Amazon Prime has more than 100 million members; Bezos outlines tips to teach high standards

Amazon CEO Jeff Bezos' 2018 shareholder letter has a few key disclosures as well as some management tips to ponder.
Written by Larry Dignan, Contributor

Amazon CEO Jeff Bezos said Prime now has more than 100 million paid members globally.

The milestone, outlined in Amazon's annual shareholder letter, was used an example of the company's innovation and knack for finding new markets.

Bezos' annual letter has become a business and technology must read given Amazon's success.

Prime, AWS and Alexa were held up as examples of how high standards are teachable, but you must recognize the opportunities.

Here's a look at a few management takeaways from Bezos for 2018:

1. High standards are required because customer expectations only increase.

Bezos noted:

One thing I love about customers is that they are divinely discontent. Their expectations are never static - they go up. It's human nature. We didn't ascend from our hunter-gatherer days by being satisfied. People have a voracious appetite for a better way, and yesterday's 'wow' quickly becomes today's 'ordinary'. I see that cycle of improvement happening at a faster rate than ever before.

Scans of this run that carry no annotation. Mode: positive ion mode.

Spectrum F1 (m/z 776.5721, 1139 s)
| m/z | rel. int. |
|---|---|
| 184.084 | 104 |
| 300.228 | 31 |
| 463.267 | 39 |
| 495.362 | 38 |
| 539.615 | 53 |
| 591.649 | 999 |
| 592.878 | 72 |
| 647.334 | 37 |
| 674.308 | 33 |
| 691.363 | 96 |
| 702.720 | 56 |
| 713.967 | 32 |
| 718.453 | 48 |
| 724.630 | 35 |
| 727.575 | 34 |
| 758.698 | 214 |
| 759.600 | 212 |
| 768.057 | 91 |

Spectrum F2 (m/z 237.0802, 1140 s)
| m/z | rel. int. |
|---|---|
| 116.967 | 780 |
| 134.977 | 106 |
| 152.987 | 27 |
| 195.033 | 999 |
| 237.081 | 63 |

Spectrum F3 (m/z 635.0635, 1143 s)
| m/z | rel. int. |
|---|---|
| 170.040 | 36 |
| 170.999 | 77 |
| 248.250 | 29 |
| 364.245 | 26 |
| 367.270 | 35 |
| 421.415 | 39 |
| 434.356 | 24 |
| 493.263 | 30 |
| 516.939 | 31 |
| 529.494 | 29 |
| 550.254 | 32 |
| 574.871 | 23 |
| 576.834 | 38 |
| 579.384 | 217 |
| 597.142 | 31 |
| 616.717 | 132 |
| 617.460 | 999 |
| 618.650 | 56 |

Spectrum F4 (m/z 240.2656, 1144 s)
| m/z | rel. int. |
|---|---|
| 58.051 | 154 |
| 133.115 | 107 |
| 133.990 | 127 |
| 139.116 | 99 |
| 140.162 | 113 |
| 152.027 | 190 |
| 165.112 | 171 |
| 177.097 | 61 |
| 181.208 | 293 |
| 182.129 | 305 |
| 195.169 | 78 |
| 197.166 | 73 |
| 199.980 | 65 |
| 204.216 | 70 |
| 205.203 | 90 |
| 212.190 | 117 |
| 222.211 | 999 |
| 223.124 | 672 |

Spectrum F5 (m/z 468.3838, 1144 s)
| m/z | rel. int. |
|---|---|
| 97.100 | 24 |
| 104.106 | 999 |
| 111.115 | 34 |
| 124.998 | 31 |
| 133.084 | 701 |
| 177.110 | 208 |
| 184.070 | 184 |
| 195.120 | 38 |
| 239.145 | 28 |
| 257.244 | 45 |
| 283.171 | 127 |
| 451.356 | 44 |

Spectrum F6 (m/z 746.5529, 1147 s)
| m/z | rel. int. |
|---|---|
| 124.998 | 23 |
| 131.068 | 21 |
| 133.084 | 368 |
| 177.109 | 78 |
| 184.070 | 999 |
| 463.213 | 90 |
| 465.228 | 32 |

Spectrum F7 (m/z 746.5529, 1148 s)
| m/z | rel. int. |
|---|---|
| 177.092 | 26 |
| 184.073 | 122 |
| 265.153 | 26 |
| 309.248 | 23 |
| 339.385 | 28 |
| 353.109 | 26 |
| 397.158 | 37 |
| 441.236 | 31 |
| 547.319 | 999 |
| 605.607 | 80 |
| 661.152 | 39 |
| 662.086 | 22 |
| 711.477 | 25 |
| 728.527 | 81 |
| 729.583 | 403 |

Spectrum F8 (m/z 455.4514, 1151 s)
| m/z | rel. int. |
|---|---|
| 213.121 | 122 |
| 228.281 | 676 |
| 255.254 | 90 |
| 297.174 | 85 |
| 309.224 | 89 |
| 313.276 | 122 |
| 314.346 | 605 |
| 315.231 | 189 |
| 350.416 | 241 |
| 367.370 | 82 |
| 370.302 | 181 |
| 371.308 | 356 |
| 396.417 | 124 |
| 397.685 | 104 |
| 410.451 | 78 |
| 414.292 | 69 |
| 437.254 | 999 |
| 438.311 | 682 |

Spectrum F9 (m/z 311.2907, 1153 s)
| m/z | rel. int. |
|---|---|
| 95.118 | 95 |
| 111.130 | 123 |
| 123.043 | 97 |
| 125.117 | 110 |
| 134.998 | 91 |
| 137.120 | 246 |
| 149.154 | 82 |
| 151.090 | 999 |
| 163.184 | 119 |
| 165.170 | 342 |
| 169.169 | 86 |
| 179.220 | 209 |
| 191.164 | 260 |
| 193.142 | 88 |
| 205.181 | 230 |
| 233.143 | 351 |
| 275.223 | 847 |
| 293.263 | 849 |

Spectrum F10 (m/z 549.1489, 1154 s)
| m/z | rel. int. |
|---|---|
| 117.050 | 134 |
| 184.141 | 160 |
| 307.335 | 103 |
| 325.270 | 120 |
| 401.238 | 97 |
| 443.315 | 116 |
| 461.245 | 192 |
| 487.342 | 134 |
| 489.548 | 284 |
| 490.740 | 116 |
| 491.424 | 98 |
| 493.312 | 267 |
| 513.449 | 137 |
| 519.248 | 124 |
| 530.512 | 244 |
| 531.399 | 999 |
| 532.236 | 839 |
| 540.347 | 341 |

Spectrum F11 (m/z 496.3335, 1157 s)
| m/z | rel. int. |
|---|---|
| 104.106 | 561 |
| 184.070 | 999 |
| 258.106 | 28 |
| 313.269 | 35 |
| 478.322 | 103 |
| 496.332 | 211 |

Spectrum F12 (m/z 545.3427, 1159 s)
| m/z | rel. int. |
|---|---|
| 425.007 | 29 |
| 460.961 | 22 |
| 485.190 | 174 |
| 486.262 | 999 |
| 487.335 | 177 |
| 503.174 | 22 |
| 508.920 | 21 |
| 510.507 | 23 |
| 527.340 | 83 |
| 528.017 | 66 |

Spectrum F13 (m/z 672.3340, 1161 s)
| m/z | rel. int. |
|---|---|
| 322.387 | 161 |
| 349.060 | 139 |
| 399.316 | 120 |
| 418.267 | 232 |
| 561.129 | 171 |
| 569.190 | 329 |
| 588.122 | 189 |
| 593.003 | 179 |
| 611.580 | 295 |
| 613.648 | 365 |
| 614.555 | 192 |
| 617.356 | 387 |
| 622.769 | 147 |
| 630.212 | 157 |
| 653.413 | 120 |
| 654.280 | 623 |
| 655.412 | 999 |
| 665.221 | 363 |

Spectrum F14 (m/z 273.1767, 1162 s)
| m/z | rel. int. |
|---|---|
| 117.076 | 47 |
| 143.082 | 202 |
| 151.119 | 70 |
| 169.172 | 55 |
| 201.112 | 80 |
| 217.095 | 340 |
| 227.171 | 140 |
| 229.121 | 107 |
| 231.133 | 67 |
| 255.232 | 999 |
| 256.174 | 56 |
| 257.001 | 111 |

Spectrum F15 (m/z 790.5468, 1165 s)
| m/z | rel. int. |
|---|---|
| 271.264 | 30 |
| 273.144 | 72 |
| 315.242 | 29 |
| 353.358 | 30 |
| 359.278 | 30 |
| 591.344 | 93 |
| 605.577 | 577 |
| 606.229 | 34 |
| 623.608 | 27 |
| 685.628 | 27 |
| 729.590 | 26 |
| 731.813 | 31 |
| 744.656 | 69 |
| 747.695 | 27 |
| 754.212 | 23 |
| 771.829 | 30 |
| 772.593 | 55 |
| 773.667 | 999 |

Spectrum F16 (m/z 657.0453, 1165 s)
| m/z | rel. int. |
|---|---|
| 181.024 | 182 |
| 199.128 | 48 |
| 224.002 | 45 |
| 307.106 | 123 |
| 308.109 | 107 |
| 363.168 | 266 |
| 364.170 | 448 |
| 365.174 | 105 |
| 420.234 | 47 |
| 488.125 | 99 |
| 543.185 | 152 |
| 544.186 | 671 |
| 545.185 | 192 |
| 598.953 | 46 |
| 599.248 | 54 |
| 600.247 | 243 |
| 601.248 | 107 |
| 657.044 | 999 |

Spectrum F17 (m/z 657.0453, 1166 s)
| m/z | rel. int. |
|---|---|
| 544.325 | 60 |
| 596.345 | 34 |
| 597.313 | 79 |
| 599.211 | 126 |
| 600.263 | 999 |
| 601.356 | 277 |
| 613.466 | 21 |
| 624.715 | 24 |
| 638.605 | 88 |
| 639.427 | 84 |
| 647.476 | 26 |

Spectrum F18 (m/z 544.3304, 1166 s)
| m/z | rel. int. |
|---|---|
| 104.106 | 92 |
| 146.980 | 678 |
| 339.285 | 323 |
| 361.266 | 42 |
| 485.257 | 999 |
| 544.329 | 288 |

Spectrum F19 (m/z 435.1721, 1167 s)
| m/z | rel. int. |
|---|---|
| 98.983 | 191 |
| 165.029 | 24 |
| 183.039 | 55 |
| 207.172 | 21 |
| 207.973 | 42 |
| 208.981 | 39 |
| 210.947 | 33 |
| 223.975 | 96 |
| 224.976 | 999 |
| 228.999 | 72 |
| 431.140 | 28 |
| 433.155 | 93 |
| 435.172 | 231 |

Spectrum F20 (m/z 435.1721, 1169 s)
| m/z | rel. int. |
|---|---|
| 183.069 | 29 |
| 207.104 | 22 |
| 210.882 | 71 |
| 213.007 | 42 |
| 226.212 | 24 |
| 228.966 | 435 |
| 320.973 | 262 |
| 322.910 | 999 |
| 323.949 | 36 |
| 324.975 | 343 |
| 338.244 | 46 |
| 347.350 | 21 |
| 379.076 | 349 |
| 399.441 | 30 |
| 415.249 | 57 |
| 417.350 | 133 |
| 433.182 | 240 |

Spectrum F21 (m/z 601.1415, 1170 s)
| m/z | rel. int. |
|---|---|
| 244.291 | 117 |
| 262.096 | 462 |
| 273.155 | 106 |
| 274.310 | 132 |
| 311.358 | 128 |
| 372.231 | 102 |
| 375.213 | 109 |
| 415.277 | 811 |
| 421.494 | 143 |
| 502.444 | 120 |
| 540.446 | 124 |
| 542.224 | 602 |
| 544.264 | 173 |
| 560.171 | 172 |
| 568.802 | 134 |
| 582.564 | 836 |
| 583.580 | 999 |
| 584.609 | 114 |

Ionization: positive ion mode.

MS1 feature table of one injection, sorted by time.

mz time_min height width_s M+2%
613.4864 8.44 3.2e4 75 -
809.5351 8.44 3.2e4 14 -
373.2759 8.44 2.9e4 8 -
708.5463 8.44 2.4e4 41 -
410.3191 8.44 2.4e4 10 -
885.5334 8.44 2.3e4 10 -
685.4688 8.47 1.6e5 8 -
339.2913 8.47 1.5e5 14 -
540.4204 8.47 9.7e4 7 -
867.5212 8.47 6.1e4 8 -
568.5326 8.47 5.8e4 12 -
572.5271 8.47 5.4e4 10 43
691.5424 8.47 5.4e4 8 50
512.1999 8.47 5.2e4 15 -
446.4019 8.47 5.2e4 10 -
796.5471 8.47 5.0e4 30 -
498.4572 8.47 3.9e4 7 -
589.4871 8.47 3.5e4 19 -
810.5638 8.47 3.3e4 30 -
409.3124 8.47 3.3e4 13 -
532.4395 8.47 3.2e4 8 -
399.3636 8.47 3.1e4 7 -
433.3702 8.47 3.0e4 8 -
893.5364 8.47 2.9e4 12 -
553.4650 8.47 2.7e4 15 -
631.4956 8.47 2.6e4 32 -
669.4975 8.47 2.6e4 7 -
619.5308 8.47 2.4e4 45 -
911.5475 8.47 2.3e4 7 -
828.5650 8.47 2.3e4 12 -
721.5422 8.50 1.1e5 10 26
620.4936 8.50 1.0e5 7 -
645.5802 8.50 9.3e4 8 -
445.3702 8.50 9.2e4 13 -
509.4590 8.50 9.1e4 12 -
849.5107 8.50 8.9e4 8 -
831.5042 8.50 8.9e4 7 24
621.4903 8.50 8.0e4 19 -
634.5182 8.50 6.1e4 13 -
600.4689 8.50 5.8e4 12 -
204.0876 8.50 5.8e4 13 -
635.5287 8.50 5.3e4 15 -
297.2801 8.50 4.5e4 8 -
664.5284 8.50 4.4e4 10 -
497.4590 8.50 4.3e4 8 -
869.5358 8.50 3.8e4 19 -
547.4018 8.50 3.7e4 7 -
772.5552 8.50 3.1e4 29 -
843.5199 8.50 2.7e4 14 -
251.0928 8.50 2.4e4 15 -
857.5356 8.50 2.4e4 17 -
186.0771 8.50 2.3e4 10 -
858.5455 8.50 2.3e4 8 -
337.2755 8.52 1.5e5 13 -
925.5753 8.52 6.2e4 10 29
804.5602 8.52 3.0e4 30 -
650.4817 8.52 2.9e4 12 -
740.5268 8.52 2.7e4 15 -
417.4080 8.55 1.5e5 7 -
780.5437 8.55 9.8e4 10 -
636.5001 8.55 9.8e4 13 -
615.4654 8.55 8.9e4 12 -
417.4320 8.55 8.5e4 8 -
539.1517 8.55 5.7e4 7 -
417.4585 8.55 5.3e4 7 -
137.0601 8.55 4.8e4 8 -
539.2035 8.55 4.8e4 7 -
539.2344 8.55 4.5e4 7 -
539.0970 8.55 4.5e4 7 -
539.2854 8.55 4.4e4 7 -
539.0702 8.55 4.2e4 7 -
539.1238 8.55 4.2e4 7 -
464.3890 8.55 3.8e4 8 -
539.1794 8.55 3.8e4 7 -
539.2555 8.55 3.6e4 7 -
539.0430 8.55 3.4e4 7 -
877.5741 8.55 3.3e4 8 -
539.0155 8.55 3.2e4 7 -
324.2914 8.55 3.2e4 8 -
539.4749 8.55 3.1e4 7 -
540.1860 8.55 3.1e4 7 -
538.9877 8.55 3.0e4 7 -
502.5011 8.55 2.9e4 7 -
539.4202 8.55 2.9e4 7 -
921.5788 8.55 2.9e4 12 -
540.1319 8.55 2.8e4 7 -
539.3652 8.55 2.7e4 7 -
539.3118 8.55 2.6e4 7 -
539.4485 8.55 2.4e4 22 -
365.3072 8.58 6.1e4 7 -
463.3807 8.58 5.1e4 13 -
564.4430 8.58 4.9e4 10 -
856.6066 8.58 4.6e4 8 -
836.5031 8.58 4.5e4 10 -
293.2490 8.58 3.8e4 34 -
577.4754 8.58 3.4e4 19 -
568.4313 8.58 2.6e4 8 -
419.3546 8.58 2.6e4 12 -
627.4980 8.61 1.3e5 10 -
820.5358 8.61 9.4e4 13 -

2. To stay ahead of expectations, you can't be afraid to fail.

3. You can teach high standards.

Bezos said:

I believe high standards are teachable. In fact, people are pretty good at learning high standards simply through exposure. High standards are contagious. Bring a new person onto a high standards team, and they'll quickly adapt. The opposite is also true. If low standards prevail, those too will quickly spread.

4. Standards are domain specific.

You'll need to learn high standards in every arena of interest. That approach has paid off for AWS, Alexa and retail.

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5. You need to recognize what good looks like as well as what'll it take to achieve the desired result.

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6. Standards don't come via PowerPoint.

Bezos said:

We don't do PowerPoint (or any other slide-oriented) presentations at Amazon. Instead, we write narratively structured six-page memos. We silently read one at the beginning of each meeting in a kind of "study hall." Not surprisingly, the quality of these memos varies widely. Some have the clarity of angels singing. They are brilliant and thoughtful and set up the meeting for high-quality discussion. Sometimes they come in at the other end of the spectrum.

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